I think there's been a misunderstanding. Carly Fiorina, CEO of the conservative and sensible Hewlett-Packard, keeper of the flame that ignited Silicon Valley, must surely have been misquoted.
I imagine a scenario in which she was checking over her salary package, and happened to glance at a luxury motoring magazine. Whilst thinking aloud about whether to buy a lavish company car, someone happened into her office and prompted her to ask, would William Hewlett or David Packard spend so much money on a vehicle at such a financially straitened time?
No, of course not, she thought. And then, softly, so that only one unreliable witness could hear, she said, "I think I'll acquire a compact".
I don't know that any of the above took place at all. But if it did take place, I think someone ought to call a stop to all this madness before it gets out of hand. Apologies to the press and investors, get Fiorina a Daihatsu.
The above scenario just somehow seems more probable to me than HP buying Compaq. The big surprise isn't really that HP is taking over a rival vendor - that's happened before. And it's not a surprise that Compaq has found the going tougher than expected after swallowing Digital - the signs have been there.
What's surprising is that HP had $47 billion to spend. I don't know if you've noticed, but times have been pretty damn tough.
Granted, HP has been around long enough that it's built a little nest-egg against hard times. But $47 billion? I read that and immediately checked my own bank balance, just in case money had magically appeared there as well. (Disappointingly, it had not.)And also, why Compaq? Other companies have synergy with HP's business, why acquire something that big, complicated and expensive? What about Packard-Bell? Acer has a lot to offer too. There are other, more manageable opportunities out there for a company looking for a quick-fix growth spurt.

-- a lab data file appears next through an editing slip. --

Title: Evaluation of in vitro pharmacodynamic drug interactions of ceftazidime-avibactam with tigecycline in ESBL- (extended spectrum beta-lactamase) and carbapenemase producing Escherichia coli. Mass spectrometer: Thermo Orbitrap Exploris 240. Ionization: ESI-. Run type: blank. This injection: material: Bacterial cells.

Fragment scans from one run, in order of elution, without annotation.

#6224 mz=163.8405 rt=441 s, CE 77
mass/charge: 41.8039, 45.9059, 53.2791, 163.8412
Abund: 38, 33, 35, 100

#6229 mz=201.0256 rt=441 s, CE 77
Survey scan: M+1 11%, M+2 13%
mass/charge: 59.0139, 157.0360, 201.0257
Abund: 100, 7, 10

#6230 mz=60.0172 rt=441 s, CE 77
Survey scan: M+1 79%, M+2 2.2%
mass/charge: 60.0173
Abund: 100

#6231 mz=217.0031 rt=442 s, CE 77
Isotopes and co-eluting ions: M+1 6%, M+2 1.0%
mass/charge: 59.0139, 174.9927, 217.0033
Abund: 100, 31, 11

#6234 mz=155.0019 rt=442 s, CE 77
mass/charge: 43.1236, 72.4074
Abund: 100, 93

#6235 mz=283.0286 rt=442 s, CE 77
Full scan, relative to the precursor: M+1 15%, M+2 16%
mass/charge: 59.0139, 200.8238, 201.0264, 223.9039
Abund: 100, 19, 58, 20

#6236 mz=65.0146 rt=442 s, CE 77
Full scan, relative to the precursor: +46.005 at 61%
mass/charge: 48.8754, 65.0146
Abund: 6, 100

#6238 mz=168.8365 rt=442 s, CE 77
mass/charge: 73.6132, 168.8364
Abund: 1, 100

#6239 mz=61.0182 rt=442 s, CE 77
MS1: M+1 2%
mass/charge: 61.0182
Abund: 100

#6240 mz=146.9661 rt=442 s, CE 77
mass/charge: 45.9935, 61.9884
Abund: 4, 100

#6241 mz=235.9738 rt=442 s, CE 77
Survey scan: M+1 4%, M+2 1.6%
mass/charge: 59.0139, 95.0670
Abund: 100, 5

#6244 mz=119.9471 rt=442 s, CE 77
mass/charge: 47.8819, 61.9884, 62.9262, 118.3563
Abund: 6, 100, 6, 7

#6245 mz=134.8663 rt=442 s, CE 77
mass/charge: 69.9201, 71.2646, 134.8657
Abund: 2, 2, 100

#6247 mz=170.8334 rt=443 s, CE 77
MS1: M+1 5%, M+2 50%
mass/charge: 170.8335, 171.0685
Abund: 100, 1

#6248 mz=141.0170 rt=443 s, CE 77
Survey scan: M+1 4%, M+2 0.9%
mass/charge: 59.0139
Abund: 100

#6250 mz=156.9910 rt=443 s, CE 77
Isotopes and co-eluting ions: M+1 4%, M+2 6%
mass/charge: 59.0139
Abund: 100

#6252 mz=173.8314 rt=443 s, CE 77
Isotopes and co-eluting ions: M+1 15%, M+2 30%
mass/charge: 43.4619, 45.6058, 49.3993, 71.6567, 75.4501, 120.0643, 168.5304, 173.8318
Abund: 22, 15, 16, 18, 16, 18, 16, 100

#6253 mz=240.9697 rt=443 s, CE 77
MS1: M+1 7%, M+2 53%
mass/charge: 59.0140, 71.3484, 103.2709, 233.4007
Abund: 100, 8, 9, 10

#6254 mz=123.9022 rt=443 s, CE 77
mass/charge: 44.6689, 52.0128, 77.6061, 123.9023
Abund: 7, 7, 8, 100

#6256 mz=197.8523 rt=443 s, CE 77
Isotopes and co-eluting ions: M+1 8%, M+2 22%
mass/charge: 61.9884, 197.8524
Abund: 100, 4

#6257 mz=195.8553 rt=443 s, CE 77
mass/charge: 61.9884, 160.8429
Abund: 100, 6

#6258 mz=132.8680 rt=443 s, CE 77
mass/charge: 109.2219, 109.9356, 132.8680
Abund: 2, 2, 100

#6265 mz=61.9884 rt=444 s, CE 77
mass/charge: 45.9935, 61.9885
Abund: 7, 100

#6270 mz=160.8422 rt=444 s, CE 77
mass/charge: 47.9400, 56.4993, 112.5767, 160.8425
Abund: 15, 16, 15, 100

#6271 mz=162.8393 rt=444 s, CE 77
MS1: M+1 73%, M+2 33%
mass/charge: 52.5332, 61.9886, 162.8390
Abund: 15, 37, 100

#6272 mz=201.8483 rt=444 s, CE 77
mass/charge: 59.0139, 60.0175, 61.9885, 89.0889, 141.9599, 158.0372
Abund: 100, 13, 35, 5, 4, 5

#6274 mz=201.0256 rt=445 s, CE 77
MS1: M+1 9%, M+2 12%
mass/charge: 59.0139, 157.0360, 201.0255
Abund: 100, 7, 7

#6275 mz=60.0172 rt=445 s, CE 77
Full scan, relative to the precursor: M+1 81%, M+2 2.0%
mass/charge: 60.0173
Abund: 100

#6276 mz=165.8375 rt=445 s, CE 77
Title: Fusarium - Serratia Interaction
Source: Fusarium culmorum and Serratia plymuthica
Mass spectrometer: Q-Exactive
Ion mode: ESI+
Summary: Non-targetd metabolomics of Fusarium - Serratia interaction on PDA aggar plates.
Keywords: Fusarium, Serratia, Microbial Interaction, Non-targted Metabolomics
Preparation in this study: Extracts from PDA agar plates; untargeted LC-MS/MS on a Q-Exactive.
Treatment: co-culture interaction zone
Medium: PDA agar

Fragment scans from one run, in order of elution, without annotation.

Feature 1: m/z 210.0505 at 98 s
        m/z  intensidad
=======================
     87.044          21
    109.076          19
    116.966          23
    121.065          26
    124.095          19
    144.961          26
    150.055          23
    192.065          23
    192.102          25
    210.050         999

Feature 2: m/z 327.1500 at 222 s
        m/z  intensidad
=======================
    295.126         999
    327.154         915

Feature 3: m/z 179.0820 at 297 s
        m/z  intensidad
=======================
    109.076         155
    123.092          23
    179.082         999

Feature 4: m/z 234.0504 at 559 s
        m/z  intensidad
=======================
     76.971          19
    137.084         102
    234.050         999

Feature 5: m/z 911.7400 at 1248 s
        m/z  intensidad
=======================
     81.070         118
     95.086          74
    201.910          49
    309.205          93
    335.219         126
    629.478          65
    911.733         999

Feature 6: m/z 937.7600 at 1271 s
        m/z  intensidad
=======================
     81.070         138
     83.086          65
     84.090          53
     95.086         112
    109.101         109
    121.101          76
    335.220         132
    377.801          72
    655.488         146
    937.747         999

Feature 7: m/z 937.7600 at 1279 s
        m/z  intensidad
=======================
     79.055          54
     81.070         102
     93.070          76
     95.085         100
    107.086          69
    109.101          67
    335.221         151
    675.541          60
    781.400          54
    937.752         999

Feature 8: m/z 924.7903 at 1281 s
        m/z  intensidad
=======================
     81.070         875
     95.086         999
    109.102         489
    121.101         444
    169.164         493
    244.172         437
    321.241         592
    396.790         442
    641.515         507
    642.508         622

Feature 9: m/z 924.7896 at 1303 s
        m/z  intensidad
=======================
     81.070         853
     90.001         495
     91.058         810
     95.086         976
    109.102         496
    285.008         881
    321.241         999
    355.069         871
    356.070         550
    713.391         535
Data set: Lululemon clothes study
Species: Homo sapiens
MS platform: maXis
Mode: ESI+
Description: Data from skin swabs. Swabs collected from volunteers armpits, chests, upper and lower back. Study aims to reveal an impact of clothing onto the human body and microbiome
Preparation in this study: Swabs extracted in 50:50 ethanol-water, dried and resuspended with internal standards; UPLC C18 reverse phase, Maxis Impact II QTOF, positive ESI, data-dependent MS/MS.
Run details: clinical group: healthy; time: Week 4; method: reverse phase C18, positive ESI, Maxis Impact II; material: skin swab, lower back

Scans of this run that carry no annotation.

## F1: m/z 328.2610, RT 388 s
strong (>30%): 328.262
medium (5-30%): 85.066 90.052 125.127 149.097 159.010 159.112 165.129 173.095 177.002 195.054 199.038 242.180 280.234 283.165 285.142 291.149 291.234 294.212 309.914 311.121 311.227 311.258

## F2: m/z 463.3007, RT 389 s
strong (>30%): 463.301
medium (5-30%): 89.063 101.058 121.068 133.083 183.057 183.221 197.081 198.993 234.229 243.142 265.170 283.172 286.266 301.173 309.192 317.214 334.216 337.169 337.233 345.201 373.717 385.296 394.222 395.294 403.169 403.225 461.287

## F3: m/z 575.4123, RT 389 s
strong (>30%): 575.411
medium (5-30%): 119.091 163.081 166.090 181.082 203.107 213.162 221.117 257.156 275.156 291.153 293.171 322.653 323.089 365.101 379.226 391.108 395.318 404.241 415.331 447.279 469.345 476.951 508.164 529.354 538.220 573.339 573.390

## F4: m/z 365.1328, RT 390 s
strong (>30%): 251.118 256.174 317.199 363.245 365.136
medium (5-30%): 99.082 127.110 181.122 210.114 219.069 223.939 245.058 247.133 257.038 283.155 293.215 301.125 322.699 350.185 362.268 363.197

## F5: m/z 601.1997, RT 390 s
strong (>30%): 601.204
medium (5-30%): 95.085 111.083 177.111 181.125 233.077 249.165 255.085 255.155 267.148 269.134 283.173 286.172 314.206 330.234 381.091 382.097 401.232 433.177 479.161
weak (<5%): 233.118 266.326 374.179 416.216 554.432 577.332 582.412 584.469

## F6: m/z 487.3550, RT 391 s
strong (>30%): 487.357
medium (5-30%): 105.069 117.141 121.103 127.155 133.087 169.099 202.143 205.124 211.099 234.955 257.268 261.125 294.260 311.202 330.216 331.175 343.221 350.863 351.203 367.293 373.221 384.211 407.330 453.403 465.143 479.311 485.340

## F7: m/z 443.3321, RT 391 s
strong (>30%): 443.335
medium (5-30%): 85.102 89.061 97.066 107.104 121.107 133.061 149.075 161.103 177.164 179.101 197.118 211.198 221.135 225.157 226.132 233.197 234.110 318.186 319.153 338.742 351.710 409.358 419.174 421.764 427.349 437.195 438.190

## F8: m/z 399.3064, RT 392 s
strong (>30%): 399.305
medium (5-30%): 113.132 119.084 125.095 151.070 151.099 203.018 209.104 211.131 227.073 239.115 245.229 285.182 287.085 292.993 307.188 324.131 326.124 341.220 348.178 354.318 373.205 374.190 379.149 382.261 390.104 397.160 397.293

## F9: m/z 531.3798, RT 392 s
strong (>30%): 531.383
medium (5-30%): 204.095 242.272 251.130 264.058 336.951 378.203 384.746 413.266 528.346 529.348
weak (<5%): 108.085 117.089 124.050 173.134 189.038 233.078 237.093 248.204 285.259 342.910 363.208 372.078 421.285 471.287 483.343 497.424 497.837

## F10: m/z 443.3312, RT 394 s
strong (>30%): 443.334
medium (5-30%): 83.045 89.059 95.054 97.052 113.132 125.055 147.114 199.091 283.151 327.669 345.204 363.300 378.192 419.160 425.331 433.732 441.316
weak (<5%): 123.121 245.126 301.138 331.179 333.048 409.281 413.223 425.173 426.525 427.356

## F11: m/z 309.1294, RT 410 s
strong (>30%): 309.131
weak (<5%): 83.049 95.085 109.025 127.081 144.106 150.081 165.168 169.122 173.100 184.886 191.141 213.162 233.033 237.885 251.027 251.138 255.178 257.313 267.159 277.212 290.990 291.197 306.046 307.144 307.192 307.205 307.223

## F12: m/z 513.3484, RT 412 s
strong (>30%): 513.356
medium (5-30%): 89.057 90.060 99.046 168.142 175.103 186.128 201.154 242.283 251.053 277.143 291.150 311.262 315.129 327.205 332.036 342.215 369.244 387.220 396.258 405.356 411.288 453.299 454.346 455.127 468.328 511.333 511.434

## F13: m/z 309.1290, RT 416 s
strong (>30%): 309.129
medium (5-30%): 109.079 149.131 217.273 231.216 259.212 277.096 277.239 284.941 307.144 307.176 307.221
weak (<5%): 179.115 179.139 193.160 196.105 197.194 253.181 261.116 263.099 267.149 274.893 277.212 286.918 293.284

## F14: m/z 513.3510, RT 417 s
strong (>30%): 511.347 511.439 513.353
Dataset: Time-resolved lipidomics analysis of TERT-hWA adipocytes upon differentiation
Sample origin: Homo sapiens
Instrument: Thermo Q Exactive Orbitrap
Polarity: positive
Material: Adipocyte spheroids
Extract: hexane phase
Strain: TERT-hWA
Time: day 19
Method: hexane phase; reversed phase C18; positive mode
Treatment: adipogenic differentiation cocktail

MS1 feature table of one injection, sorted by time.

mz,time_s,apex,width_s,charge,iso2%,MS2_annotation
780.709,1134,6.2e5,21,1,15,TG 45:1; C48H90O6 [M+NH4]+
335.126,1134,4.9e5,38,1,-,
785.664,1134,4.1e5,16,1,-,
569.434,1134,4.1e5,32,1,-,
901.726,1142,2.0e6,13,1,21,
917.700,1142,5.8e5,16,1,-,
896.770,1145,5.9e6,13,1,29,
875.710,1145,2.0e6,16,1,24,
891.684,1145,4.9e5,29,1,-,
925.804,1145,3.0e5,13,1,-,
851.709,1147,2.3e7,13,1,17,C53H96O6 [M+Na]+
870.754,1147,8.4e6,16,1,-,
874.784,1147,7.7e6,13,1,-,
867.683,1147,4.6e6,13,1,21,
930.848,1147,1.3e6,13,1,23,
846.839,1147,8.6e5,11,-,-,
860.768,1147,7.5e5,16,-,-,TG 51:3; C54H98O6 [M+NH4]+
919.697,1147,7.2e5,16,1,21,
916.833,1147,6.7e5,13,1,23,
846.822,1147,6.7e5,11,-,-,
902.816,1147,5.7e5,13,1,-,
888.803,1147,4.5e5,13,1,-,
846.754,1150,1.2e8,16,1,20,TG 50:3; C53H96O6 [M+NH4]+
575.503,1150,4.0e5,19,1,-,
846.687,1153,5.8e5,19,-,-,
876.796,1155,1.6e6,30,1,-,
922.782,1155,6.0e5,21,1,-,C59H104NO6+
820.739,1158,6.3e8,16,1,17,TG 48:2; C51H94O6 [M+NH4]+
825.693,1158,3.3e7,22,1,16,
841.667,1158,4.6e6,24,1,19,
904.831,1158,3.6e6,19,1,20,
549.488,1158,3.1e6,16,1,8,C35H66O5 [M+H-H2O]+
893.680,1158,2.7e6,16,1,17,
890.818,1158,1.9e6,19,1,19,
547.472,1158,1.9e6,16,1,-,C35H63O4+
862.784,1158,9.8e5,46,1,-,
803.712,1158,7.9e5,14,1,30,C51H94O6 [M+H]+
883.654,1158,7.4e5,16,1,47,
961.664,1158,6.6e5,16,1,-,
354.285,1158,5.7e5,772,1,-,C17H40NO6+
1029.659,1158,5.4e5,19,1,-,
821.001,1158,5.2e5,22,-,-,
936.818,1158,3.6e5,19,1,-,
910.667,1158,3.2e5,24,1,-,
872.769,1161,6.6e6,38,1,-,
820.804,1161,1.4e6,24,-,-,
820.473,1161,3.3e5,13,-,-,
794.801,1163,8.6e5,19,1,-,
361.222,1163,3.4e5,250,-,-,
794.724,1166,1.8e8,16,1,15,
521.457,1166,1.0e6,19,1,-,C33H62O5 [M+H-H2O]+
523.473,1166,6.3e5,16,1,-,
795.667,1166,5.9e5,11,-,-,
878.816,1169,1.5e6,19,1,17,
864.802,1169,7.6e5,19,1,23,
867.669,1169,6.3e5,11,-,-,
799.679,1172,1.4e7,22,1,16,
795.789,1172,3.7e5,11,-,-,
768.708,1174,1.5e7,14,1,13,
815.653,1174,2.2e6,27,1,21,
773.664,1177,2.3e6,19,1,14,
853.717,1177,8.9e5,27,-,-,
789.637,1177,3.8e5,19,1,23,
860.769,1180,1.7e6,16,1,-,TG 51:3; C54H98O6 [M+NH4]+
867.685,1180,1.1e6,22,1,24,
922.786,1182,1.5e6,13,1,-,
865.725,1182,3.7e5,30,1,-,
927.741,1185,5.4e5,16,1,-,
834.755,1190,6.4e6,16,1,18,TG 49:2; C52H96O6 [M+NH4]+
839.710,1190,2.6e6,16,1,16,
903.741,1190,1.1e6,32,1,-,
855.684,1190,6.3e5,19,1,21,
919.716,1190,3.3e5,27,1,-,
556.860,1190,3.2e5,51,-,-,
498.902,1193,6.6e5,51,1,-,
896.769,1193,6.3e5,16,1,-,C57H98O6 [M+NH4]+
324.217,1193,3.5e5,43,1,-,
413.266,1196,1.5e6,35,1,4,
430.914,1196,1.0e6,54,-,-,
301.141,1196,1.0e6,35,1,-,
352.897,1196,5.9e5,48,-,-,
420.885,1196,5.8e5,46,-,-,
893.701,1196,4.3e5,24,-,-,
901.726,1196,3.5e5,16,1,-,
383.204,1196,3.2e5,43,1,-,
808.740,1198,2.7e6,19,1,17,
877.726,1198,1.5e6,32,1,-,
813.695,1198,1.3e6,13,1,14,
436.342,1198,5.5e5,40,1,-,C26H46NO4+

Why doesn't anyone acquire Dell? It'd be a heckuvalot cheaper than Compaq, and frankly I reckon a bit of the old hostile takeover upside the head would wipe the smirk off that channel-hating upstart double-quick.
But do people listen to sound business advice like that? No.
Instead, HP now finds itself the proud owner of a company founded on the noble principle that one day it would be bigger than IBM (and even the combined company falls short of that goal).
I can hear Hewlett and Packard now: "We bought what?"
Matthew JC. Powell will be another year older by the time you read this. Commiserate on email@example.com